• Rob

    These are very lazy.

    Its so easy to be negative about the Olympics.

  • David

    @Lou I think Barnbrook did this in the restricted budget of ‘free’ rather than the 130 million that Danny Boyle got. Within the realms of font design its a pretty successful project which works on many levels. It critiques the design community’s role, worship of things like the Munich Olympic graphics, issues around pictogram design and highlights some very valid points…

    @Maak @Rob
    How can the cynicism die when there is so much to feel uncomfortable about? Just because you like the opening ceremony doesn’t mean this issues go away. There are so many other complicated issues surrounding the games, sponsorship, funding, access, local issues etc. You simply calling for people to shut up about them just makes you look uninformed rather than ‘positive’. Barnbrook has highlighted them in what seems a rather gentle ironic way, so for me it has exactly the right tone demanded of such a project.

  • Allison

    Can someone else point me in the direction of another designer who hasn’t just criticised the role of graphics in the Olympics but has actively done something about it? Because as far as i can see the response has been pathetic from the design community and Barnbrook seems to be unique in actually expressing something about it. The level of ‘discussion’ here seems to amount to ‘don’t say anything bad about the Olympics’. I

    Dont know why Barnbrook gets people’s goat so much, you may not like his opinions but in other respects he should be a national treasure. He seems really not afraid to say what he thinks and does it in a fantastically creative way. I am certain if this were another creative area he would be treated a lot more seriously about what he does and says and recognised for pulling out this profession from the torpor it usually exists in.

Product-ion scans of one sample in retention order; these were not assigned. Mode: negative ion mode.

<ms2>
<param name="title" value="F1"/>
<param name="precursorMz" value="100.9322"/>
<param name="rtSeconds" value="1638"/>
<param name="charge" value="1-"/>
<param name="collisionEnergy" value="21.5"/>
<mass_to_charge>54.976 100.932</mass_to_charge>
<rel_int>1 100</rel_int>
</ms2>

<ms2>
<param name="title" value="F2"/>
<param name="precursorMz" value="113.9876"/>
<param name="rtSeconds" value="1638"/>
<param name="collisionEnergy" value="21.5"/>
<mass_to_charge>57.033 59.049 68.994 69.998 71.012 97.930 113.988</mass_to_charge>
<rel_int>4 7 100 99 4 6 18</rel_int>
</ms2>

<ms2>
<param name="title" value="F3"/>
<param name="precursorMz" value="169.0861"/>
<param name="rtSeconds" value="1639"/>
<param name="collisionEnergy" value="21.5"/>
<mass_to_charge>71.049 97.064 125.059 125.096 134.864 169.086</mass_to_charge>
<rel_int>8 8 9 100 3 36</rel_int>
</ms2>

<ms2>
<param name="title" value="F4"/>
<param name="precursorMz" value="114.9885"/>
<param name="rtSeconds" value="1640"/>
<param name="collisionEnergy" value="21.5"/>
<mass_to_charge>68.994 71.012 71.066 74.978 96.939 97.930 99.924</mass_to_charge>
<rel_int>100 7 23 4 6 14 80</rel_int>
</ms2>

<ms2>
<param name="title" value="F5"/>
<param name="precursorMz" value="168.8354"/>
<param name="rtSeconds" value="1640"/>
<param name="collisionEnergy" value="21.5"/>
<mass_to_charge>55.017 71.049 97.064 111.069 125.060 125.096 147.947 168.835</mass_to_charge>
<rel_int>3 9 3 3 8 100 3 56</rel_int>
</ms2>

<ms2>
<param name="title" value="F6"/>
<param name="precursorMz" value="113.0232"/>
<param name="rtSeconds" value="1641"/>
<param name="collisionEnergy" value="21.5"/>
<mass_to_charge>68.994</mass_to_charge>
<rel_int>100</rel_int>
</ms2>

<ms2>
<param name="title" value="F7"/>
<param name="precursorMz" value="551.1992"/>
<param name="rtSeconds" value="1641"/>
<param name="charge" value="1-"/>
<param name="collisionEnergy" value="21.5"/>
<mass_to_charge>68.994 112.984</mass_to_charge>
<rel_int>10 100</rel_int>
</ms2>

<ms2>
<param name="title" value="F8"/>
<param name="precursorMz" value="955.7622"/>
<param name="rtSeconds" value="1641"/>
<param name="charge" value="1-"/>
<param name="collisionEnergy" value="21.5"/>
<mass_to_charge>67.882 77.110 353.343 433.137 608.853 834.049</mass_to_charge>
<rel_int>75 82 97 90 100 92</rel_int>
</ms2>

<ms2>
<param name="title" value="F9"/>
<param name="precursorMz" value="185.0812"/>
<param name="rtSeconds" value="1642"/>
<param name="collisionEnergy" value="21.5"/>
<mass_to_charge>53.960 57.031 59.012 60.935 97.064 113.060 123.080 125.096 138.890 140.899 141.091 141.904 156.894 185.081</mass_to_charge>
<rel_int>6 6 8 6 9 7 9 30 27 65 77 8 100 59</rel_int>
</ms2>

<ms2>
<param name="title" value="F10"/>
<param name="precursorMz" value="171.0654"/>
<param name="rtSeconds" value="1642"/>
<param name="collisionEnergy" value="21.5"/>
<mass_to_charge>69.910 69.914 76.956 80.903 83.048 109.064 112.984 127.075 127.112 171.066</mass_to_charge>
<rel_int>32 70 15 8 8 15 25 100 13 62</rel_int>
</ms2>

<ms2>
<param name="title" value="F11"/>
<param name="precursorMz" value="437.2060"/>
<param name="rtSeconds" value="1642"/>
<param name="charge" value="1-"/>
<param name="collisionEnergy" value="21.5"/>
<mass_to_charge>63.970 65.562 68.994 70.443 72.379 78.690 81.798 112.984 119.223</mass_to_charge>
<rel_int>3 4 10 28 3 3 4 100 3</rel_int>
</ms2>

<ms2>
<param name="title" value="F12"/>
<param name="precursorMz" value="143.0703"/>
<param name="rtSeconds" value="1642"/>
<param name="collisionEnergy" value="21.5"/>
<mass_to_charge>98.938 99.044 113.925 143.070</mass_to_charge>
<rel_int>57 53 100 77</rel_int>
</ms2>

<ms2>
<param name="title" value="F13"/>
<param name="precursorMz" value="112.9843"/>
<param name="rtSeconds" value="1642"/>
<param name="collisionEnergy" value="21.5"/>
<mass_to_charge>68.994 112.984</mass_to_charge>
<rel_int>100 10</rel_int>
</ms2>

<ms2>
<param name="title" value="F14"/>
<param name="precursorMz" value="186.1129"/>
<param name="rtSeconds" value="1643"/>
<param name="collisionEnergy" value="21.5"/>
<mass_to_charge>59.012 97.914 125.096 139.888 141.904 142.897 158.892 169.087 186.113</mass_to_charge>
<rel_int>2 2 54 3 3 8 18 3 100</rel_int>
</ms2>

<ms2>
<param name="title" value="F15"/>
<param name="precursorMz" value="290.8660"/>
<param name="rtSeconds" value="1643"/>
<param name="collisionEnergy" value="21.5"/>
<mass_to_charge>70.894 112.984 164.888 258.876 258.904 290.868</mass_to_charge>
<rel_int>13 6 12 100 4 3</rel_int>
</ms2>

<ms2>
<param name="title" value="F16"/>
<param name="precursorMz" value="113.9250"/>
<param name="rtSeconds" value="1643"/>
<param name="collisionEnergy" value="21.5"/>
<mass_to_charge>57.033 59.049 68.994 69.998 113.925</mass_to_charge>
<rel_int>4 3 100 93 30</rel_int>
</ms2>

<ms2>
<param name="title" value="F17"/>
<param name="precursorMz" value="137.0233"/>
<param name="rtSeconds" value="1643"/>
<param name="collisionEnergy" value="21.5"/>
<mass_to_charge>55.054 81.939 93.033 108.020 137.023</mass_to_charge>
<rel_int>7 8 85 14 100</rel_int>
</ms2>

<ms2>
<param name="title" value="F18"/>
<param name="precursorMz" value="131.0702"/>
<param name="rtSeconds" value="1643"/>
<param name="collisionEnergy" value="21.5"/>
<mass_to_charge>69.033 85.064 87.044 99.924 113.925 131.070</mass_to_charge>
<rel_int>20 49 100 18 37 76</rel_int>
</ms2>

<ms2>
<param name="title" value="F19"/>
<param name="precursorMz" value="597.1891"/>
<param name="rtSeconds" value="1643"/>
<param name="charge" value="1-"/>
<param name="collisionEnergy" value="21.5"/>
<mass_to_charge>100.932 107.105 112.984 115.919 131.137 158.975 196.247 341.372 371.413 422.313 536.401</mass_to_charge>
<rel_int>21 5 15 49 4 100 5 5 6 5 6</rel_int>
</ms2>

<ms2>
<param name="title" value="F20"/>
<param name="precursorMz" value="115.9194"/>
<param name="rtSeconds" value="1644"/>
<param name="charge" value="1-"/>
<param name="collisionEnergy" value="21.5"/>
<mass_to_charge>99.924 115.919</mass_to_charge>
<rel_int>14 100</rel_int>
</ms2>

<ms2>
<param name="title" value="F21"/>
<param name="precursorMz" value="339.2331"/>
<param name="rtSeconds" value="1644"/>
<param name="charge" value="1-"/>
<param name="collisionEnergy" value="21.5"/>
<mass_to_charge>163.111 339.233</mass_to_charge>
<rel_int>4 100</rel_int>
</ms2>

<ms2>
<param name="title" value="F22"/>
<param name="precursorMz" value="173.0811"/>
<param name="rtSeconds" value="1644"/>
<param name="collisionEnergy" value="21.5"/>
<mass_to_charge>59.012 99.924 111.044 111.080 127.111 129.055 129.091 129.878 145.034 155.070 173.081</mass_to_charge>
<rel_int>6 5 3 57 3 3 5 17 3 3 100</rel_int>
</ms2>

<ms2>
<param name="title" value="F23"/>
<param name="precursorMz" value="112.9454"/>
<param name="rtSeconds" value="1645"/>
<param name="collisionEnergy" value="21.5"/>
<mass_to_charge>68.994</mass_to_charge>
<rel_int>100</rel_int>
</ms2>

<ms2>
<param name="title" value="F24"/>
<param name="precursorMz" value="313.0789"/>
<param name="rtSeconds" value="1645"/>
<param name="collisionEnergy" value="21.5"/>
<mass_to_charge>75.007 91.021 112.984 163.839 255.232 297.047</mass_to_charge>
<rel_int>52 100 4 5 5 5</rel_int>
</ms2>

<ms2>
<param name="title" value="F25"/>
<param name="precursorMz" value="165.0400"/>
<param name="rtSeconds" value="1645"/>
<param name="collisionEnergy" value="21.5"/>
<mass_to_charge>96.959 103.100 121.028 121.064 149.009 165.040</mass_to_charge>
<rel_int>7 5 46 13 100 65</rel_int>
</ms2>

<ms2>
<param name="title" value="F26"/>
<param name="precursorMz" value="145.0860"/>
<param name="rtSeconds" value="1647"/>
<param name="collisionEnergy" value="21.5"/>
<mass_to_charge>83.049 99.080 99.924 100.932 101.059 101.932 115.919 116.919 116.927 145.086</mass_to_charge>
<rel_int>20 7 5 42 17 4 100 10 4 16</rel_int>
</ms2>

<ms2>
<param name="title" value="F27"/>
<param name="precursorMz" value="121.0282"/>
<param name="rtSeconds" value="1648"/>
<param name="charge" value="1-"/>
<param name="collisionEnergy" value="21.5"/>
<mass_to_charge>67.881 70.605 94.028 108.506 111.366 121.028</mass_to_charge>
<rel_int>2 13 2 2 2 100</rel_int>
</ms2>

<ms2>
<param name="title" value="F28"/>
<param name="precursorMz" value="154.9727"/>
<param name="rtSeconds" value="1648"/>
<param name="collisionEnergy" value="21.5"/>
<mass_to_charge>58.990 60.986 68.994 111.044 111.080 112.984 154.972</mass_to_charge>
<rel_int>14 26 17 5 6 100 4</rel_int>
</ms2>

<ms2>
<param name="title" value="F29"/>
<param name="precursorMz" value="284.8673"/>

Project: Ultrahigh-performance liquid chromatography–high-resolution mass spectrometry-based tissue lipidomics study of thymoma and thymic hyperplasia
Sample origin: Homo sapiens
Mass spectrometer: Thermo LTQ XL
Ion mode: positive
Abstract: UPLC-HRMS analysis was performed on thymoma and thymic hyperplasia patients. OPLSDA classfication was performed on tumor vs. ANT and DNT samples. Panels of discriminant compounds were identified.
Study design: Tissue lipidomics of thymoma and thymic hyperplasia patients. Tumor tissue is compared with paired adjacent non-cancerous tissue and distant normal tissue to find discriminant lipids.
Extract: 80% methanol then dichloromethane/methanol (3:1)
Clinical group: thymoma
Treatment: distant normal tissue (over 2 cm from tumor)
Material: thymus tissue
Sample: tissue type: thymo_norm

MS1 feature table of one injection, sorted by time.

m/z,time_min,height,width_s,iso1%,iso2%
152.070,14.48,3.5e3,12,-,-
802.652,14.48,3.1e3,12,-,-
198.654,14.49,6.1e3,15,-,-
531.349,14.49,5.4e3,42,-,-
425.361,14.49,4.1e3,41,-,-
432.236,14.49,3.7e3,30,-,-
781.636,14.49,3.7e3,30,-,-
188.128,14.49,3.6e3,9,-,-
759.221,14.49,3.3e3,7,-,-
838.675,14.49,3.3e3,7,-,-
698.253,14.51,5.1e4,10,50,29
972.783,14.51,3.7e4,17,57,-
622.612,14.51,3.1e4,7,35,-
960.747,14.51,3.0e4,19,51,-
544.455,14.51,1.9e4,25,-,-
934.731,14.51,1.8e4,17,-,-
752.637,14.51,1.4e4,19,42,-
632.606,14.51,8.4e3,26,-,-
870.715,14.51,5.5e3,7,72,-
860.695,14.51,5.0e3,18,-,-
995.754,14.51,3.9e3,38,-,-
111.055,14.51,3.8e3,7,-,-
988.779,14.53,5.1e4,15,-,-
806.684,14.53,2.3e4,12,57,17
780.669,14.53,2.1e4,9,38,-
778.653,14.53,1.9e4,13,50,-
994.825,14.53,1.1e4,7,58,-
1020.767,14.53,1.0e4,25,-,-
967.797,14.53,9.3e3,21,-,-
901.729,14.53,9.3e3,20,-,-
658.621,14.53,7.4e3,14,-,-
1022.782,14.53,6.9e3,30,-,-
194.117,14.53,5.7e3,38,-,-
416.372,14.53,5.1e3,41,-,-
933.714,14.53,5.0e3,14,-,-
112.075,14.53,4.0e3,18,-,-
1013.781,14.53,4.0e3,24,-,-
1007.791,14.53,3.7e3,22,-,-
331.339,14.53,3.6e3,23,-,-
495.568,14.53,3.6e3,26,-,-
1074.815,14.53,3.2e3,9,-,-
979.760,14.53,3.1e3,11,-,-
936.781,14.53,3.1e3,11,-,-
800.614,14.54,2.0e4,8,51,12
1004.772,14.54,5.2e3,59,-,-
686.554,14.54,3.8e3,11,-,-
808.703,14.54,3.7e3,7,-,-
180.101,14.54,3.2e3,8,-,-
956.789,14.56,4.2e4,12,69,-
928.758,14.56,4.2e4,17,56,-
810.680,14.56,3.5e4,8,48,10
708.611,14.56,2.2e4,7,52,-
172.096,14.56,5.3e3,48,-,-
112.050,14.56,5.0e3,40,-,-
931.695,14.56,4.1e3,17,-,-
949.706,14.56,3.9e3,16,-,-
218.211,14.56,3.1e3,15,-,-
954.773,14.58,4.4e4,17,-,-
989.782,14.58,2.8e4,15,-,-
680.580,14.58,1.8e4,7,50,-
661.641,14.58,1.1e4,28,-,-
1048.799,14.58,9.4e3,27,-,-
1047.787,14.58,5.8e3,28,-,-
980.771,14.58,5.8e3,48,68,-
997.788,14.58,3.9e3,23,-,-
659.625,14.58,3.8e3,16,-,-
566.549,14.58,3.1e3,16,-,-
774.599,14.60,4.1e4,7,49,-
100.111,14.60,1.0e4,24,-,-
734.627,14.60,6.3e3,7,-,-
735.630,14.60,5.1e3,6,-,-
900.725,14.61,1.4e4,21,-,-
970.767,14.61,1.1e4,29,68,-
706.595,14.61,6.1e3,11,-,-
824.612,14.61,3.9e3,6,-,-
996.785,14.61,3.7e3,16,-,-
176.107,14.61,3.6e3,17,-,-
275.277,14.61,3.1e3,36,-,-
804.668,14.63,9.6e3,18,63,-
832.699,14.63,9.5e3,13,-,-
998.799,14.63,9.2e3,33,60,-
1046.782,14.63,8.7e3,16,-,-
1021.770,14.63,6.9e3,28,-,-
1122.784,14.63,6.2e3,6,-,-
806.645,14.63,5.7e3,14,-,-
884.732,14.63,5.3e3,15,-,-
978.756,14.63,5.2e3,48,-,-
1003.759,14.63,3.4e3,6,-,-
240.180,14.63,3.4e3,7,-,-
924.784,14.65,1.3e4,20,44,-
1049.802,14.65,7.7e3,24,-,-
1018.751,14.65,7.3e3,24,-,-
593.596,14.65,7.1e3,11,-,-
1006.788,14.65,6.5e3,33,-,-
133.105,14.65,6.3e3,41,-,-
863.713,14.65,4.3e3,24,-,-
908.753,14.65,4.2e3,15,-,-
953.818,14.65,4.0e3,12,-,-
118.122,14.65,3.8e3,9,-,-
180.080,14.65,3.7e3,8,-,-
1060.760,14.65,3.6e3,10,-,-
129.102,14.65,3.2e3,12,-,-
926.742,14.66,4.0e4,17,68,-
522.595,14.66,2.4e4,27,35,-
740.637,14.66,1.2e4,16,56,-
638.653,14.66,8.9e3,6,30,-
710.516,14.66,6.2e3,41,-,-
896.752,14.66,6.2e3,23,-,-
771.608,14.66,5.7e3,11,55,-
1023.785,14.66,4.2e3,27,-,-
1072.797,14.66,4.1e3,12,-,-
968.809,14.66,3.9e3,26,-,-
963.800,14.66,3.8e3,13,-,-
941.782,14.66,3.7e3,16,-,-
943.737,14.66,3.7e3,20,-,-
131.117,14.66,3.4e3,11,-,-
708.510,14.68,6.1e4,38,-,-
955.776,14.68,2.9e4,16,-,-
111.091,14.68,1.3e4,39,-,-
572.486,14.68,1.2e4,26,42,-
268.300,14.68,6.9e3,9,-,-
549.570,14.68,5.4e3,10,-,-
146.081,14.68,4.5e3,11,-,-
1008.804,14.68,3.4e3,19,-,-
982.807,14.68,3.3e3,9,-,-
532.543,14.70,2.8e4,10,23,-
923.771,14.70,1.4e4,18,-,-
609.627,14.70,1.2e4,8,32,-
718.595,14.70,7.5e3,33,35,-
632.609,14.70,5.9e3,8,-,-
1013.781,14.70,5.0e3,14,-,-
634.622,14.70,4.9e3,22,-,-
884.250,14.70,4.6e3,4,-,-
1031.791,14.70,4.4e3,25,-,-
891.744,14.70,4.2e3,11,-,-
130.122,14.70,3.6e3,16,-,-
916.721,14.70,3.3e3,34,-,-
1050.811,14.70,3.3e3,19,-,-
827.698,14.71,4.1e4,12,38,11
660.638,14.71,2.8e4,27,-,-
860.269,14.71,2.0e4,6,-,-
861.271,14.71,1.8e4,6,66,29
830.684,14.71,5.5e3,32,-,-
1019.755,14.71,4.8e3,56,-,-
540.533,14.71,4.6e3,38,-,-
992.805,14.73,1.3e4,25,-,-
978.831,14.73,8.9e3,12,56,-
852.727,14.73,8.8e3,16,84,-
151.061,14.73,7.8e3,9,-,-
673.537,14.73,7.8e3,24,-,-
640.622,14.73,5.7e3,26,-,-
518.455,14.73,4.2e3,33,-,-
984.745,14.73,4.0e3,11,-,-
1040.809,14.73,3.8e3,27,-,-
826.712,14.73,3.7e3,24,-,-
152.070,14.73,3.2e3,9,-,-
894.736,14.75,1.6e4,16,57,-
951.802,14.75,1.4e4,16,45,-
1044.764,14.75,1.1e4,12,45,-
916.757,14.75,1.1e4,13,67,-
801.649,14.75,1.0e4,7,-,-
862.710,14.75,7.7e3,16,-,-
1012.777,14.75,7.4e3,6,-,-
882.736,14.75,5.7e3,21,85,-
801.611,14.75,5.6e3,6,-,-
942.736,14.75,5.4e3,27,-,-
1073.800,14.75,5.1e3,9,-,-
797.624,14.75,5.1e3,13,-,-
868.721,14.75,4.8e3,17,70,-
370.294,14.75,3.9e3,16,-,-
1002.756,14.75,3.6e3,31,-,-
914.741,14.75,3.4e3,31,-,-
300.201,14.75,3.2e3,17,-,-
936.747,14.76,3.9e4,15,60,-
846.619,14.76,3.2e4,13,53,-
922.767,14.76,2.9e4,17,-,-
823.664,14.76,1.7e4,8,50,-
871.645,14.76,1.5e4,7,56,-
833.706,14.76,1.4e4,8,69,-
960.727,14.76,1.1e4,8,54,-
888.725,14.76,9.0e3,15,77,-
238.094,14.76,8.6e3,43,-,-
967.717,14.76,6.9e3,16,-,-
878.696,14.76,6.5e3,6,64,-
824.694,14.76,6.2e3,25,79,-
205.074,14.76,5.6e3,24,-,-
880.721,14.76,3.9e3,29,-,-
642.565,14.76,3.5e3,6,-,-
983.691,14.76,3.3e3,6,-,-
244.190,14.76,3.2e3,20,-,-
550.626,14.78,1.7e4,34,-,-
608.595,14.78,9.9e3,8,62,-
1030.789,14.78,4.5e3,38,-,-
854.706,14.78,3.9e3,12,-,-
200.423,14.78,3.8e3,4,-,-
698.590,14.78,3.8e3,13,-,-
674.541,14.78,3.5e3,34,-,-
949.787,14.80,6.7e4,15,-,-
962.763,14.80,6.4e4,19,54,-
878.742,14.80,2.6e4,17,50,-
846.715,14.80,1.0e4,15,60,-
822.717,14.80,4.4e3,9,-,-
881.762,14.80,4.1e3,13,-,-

• “The injunction to “stop moaning” or “whingeing”, projected across the media, should be roundly rejected, not least by genuine sports fans. The issues raised in and around the Olympics are not trivial: security in the context of the war on terror and the erosion of civil liberties; outsourcing and privatisation with their attendant unaccountability and exploitation of casual labour; the global ethics of giant corporations; the colonisation of the commons through the super-enforcement of intellectual property rights; the subordination of local needs to the imperatives of global capital. These are not peripheral questions that can or should be wished away – and the success or failure of British competitors, or even of “London 2012” as a one-off event, will have no bearing on any of them.

    Sport does offer a kind of escape, an alternative, exterior focus (like Shakespeare, a Twilight movie, or a game show). But it is not a vacation from critical thought. I find no difficulty thoroughly enjoying the best of the competition without compromising for a moment a necessarily critical perspective on what the Olympic enterprise has become.”


  • Dear Andy,
    the above work is really impressive. So many great ideas out there with a bit of sarcasm. I would like to see these things in real life, haha 😉

  • Simple, bold with a touch of humour! We Like!